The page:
To create a habit, all you need are the cue and the action. To maintain a habit, you need a third element: reward. This trains your brain to want the activity, a key to reinforcing good behaviors. There are three kinds of rewards: intrinsic, extrinsic, and avoiding painful consequences.
The first two types of rewards are like a carrot held in front of you. When the carrot doesn’t move you forward, there’s the stick. Here what you seek is not to enjoy a pleasure but to avoid a pain. This is done by associating painful sensations, monetary loss, or a shameful experience to not performing your habit.
In a study by the University of Pennsylvania, researchers examined which type of financial reward would better motivate people to reach the goal of 7,000 steps per day. One group of people received money for every day that they reached the goal; another group received the whole price in advance and lost money each day they didn’t reach the goal. After thirteen weeks, the group that had received money upfront had performed much better.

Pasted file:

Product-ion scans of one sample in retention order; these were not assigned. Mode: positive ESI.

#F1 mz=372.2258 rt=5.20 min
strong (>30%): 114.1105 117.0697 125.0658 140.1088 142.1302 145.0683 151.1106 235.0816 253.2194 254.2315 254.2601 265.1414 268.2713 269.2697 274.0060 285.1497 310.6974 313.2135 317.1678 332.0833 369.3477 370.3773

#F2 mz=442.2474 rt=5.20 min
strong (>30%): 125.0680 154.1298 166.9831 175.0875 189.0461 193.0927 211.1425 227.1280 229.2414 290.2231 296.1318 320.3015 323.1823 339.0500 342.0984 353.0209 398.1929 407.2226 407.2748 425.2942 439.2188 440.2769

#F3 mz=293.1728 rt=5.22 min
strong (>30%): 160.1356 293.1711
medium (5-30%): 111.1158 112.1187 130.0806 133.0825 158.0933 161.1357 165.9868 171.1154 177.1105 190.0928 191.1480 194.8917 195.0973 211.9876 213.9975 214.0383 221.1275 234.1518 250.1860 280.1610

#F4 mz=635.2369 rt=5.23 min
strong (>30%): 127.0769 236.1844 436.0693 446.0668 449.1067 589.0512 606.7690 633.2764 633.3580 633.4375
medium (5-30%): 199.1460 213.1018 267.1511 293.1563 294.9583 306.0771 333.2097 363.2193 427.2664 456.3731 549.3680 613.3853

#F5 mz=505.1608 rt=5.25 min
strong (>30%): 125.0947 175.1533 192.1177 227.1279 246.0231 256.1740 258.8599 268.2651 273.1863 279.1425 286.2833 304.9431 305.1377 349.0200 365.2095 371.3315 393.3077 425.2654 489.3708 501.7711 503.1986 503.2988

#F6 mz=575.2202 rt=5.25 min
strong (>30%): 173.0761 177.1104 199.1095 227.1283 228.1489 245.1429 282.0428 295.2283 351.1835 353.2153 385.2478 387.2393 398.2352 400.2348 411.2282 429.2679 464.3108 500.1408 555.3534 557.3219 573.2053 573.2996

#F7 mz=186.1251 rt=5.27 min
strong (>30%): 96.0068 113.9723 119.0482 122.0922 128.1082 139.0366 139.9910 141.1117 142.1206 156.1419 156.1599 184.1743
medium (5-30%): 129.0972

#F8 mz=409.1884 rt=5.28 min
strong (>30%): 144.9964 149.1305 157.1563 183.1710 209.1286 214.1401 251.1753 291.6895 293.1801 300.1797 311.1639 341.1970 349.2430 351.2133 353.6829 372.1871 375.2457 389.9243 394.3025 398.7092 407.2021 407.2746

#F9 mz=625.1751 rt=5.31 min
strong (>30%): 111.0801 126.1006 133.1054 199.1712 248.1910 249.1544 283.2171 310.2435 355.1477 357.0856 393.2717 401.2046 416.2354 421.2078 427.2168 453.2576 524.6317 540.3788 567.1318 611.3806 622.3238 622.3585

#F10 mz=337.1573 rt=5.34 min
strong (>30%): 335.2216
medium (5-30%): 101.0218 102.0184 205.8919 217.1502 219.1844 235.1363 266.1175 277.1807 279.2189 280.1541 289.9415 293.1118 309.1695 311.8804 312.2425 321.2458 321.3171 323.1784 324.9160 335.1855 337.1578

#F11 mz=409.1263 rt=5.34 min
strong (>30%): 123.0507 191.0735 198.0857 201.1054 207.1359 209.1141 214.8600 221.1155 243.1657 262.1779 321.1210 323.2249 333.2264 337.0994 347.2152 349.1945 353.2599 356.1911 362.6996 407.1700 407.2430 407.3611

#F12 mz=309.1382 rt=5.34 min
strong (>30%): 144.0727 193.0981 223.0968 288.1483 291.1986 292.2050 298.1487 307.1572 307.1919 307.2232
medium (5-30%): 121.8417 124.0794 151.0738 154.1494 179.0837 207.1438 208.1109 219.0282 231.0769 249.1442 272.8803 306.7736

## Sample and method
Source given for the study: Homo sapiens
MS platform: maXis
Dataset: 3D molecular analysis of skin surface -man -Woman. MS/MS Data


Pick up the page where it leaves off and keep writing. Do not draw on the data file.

This is known as loss aversion: we are more motivated by fear of losing something than by the desire of gaining that same thing.
For some people, or in some cases, the stick might be the only thing that works. Still, the problem with this strategy is that once the stick is gone, people almost always go back to their previous behavior. Studies have shown that when people lose weight using this approach, they regain all the weight lost—once the threat of a punishment disappears. Therefore, this strategy might be useful only for short-term gains or tasks.
If you want to go forward with this approach and associate financial loss or shame to the undesired behavior, review the section on Commitment Contracts for tips. If you want to use physical discomfort/pain as the stick, you can use a rubber-band snap on the wrist, or devices available on the market to bring the future pain of the tempted (in)action into your awareness right now, and thus re-train your lizard brain.